Do Not Fold, Spindle or Mutilate--a 1971 ABC movie of the week.  You can't beat this casting..Helen Hayes, Myrna Loy, Mildred Natwick and Sylvia Sidney star as a group of elderly 'ladies who lunch' who decide to shake up their routine and invent a young woman to enroll in that new-fangled computer dating scene.  Since they don't give their imaginary single lady a phone, they get a few letters, and it's all just fun..until a psychopath enters the scene as one of the suitors, and the 4some get mixed up in a murder investigation.  It should be pointed out that these aren't sweet little old grandmas who knit..they imbibe regularly, and are more likely to be sipping cocktails than tea during their card games. Helen Hayes steals the show as the 'with it' one who comes up with the schemes, and fails to be grounded by her practical sister, Loy.  Natwick gets some great lines, and is prone to fainting at opportune times, while Sidney is a cynic, but will joint in for a good time.  It's like a time capsule, with the ladies eating in a cafe dripping with ferns and wondering how they would look in hot pants. Vince Edwards is okay as the menacing man who spoils their fun but hearing his thoughts constantly gets a little old.  The ladies are one step ahead of the police at every stage, which all leads to an amusing finish.  The print of this was quite washed out in places (I guess someone uploaded an old recording..even the ABC intro was included) but it was terrific to see these four-- perhaps past their big screen days, but so very entertaining.  A great find.  source: terrarium                      Related image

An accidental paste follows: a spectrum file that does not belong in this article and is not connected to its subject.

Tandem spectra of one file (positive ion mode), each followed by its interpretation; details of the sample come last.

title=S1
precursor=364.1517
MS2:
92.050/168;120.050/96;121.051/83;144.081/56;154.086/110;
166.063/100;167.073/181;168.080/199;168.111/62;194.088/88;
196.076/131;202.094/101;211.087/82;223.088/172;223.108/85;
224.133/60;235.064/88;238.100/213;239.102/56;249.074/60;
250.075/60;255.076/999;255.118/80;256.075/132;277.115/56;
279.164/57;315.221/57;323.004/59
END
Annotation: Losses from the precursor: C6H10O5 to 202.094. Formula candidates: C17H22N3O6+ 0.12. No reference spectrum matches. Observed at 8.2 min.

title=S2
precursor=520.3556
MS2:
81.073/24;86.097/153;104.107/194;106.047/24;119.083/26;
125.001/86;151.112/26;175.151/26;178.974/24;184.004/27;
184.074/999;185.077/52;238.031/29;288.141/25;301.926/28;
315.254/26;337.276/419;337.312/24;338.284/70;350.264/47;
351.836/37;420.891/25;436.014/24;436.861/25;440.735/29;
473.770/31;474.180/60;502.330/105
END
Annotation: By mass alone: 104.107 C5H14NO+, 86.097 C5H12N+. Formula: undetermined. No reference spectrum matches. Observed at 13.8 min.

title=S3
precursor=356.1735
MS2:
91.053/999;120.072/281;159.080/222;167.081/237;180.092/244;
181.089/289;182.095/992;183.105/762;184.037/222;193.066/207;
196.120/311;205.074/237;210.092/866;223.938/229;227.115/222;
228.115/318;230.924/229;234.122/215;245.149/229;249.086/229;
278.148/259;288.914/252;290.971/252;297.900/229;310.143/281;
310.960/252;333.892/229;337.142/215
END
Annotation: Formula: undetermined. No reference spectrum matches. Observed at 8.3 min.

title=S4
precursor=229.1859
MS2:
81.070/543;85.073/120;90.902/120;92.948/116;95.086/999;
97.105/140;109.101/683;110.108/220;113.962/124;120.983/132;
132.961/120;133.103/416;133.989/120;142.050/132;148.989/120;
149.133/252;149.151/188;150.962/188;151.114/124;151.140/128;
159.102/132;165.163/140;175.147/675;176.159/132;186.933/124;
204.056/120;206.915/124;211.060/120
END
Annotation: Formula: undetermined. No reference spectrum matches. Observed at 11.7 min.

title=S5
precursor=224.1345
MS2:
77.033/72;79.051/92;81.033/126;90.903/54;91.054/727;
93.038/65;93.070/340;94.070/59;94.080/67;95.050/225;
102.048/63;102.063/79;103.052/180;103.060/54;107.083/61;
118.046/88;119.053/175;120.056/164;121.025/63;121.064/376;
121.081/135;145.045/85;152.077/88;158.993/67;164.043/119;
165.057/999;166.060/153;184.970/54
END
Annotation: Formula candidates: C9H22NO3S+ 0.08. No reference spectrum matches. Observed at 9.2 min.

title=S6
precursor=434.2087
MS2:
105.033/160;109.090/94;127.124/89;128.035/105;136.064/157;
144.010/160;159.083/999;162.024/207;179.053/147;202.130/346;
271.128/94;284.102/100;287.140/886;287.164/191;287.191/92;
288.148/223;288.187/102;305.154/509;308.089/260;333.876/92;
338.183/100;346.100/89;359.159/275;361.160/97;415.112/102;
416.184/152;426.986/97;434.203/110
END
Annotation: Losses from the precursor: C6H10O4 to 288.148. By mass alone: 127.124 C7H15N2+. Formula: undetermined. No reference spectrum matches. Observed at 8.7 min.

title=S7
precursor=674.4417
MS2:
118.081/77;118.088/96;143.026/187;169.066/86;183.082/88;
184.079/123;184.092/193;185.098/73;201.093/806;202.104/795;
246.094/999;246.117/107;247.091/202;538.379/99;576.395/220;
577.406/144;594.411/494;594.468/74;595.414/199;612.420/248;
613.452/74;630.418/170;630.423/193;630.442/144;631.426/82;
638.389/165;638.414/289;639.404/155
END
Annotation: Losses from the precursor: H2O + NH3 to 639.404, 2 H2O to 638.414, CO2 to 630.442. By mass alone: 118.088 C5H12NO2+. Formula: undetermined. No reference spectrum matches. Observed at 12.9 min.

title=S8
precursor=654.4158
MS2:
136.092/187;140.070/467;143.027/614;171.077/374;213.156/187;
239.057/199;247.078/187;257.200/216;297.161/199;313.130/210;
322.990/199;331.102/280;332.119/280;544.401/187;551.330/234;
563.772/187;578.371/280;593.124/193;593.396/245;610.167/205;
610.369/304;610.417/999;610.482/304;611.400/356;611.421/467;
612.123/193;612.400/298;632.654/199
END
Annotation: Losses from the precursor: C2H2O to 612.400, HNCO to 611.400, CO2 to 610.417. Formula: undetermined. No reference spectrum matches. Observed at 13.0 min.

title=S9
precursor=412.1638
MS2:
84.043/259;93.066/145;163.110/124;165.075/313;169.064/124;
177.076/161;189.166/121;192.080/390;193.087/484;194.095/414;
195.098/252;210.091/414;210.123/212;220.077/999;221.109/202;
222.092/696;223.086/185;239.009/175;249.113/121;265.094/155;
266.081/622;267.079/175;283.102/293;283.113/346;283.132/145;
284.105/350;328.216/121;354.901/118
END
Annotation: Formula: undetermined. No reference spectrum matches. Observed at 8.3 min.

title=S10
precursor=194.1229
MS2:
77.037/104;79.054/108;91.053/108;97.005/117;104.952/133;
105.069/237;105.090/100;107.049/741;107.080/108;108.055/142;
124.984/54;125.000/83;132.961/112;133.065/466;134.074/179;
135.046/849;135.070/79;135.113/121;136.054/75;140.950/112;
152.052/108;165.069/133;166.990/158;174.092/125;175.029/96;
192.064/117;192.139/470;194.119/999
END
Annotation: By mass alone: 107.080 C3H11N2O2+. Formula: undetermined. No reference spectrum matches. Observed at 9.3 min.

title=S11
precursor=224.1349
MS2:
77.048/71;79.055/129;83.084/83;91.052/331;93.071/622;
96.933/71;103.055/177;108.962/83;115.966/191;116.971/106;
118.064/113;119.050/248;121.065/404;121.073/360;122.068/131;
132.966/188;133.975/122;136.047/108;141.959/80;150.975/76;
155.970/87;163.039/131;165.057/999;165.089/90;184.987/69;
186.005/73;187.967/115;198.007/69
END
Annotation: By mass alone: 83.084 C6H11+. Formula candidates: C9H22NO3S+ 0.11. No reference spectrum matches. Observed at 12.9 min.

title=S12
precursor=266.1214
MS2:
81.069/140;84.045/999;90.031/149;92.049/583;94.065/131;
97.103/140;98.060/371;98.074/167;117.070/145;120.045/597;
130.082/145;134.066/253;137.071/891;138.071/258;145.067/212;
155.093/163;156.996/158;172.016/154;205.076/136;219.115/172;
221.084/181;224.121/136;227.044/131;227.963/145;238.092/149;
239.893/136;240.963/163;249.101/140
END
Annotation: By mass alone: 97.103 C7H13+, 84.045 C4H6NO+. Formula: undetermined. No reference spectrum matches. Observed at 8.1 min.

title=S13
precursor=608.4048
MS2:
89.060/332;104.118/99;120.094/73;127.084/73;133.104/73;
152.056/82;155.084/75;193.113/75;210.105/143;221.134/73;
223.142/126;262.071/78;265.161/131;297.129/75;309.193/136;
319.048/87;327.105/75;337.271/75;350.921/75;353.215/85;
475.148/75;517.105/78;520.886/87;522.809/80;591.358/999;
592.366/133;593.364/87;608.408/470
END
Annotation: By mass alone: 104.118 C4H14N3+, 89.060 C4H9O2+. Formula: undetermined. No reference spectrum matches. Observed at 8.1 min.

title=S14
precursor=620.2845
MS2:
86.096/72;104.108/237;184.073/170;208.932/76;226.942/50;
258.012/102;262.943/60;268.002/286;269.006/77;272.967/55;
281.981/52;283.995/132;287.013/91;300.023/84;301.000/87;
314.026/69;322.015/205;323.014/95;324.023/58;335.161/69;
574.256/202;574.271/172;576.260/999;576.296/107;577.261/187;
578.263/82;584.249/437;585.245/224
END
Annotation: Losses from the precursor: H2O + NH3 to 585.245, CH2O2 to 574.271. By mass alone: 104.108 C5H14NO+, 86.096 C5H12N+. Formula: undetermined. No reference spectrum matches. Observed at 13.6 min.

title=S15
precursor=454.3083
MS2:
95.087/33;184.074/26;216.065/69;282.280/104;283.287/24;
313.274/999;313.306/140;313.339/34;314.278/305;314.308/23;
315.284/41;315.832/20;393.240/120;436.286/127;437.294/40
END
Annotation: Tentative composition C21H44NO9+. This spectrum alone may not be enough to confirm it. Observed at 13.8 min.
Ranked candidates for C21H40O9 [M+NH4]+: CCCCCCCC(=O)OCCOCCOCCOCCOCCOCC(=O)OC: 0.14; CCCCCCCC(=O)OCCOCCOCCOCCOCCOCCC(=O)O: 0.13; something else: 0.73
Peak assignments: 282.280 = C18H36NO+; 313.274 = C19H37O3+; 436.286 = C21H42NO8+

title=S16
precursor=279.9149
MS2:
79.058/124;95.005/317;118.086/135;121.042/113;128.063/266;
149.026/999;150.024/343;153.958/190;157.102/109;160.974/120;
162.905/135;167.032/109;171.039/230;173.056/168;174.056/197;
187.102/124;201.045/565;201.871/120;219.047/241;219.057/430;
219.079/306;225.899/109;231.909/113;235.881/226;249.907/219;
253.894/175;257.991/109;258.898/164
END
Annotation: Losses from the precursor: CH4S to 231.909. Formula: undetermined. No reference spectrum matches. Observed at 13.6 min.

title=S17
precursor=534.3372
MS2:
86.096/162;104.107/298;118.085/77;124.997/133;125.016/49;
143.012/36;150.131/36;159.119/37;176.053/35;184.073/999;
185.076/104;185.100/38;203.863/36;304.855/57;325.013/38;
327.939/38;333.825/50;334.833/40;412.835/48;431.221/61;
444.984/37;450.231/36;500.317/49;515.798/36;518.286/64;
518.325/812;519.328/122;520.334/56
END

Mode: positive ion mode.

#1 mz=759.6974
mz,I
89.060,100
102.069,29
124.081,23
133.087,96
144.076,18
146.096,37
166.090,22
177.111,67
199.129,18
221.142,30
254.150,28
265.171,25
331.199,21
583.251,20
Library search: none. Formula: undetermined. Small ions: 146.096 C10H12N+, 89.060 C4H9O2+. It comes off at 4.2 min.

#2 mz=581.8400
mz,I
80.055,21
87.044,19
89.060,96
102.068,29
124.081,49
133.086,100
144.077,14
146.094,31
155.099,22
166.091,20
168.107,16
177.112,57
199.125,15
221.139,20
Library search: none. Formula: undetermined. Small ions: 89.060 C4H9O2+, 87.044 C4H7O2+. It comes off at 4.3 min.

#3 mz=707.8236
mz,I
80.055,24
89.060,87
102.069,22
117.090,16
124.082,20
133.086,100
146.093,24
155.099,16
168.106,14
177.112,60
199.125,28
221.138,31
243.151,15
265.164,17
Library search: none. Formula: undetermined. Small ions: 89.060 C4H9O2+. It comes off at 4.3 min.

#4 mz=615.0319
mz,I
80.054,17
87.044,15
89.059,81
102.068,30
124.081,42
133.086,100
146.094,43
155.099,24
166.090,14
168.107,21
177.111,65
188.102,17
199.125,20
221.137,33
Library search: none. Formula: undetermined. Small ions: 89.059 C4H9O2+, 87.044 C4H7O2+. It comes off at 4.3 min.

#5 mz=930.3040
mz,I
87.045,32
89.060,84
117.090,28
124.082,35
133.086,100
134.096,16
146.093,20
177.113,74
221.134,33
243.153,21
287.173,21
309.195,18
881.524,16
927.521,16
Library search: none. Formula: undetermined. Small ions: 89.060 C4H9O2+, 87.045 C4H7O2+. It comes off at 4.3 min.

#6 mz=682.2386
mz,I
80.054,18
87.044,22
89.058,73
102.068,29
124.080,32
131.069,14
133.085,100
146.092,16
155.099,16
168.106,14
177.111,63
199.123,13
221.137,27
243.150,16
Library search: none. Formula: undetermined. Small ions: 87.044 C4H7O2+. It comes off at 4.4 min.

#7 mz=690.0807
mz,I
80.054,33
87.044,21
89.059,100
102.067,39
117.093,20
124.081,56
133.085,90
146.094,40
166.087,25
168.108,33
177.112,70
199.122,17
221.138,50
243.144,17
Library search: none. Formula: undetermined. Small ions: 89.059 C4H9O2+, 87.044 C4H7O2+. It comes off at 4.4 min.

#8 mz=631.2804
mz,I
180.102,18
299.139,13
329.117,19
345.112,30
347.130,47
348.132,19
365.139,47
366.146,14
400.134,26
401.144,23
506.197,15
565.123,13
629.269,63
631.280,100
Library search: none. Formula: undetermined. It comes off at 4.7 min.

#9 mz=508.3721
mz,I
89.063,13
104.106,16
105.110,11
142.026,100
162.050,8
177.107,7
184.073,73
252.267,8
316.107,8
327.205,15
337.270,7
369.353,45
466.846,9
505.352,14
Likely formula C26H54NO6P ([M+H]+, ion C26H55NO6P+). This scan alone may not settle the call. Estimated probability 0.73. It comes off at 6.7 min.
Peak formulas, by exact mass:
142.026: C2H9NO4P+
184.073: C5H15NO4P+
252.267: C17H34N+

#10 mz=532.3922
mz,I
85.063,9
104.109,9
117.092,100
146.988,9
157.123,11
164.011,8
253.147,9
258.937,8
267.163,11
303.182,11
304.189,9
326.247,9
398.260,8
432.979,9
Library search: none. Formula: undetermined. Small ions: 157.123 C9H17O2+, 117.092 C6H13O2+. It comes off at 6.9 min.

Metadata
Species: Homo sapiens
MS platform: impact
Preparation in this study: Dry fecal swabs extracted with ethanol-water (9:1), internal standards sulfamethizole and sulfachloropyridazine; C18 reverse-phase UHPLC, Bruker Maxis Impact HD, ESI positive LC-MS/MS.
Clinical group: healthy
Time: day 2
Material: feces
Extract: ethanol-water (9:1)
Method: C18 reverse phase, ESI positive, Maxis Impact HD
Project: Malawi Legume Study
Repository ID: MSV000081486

Looks like an interesting film. All of these ladies were great actresses in their heyday....maybe one day a better print of this movie will come out (maybe wishful thinking on my part, but I can hope, can't I?).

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41 minutes ago, Bethluvsfilms said:

maybe one day a better print of this movie will come out (maybe wishful thinking on my part, but I can hope, can't I?).

Unfortunately, the majority of these made-for-tv movies are gone for good..no one seems interesting in restoring them (no profit in it, I suppose)..there must have been hundreds of them.  I've found a few using apps that scrape servers.  It's too bad the networks won't start individual streaming services with their older content--they have it, own it, and aren't making any $ from it now, so for a low fee, I bet they'd get quite a few subscribers for no effort.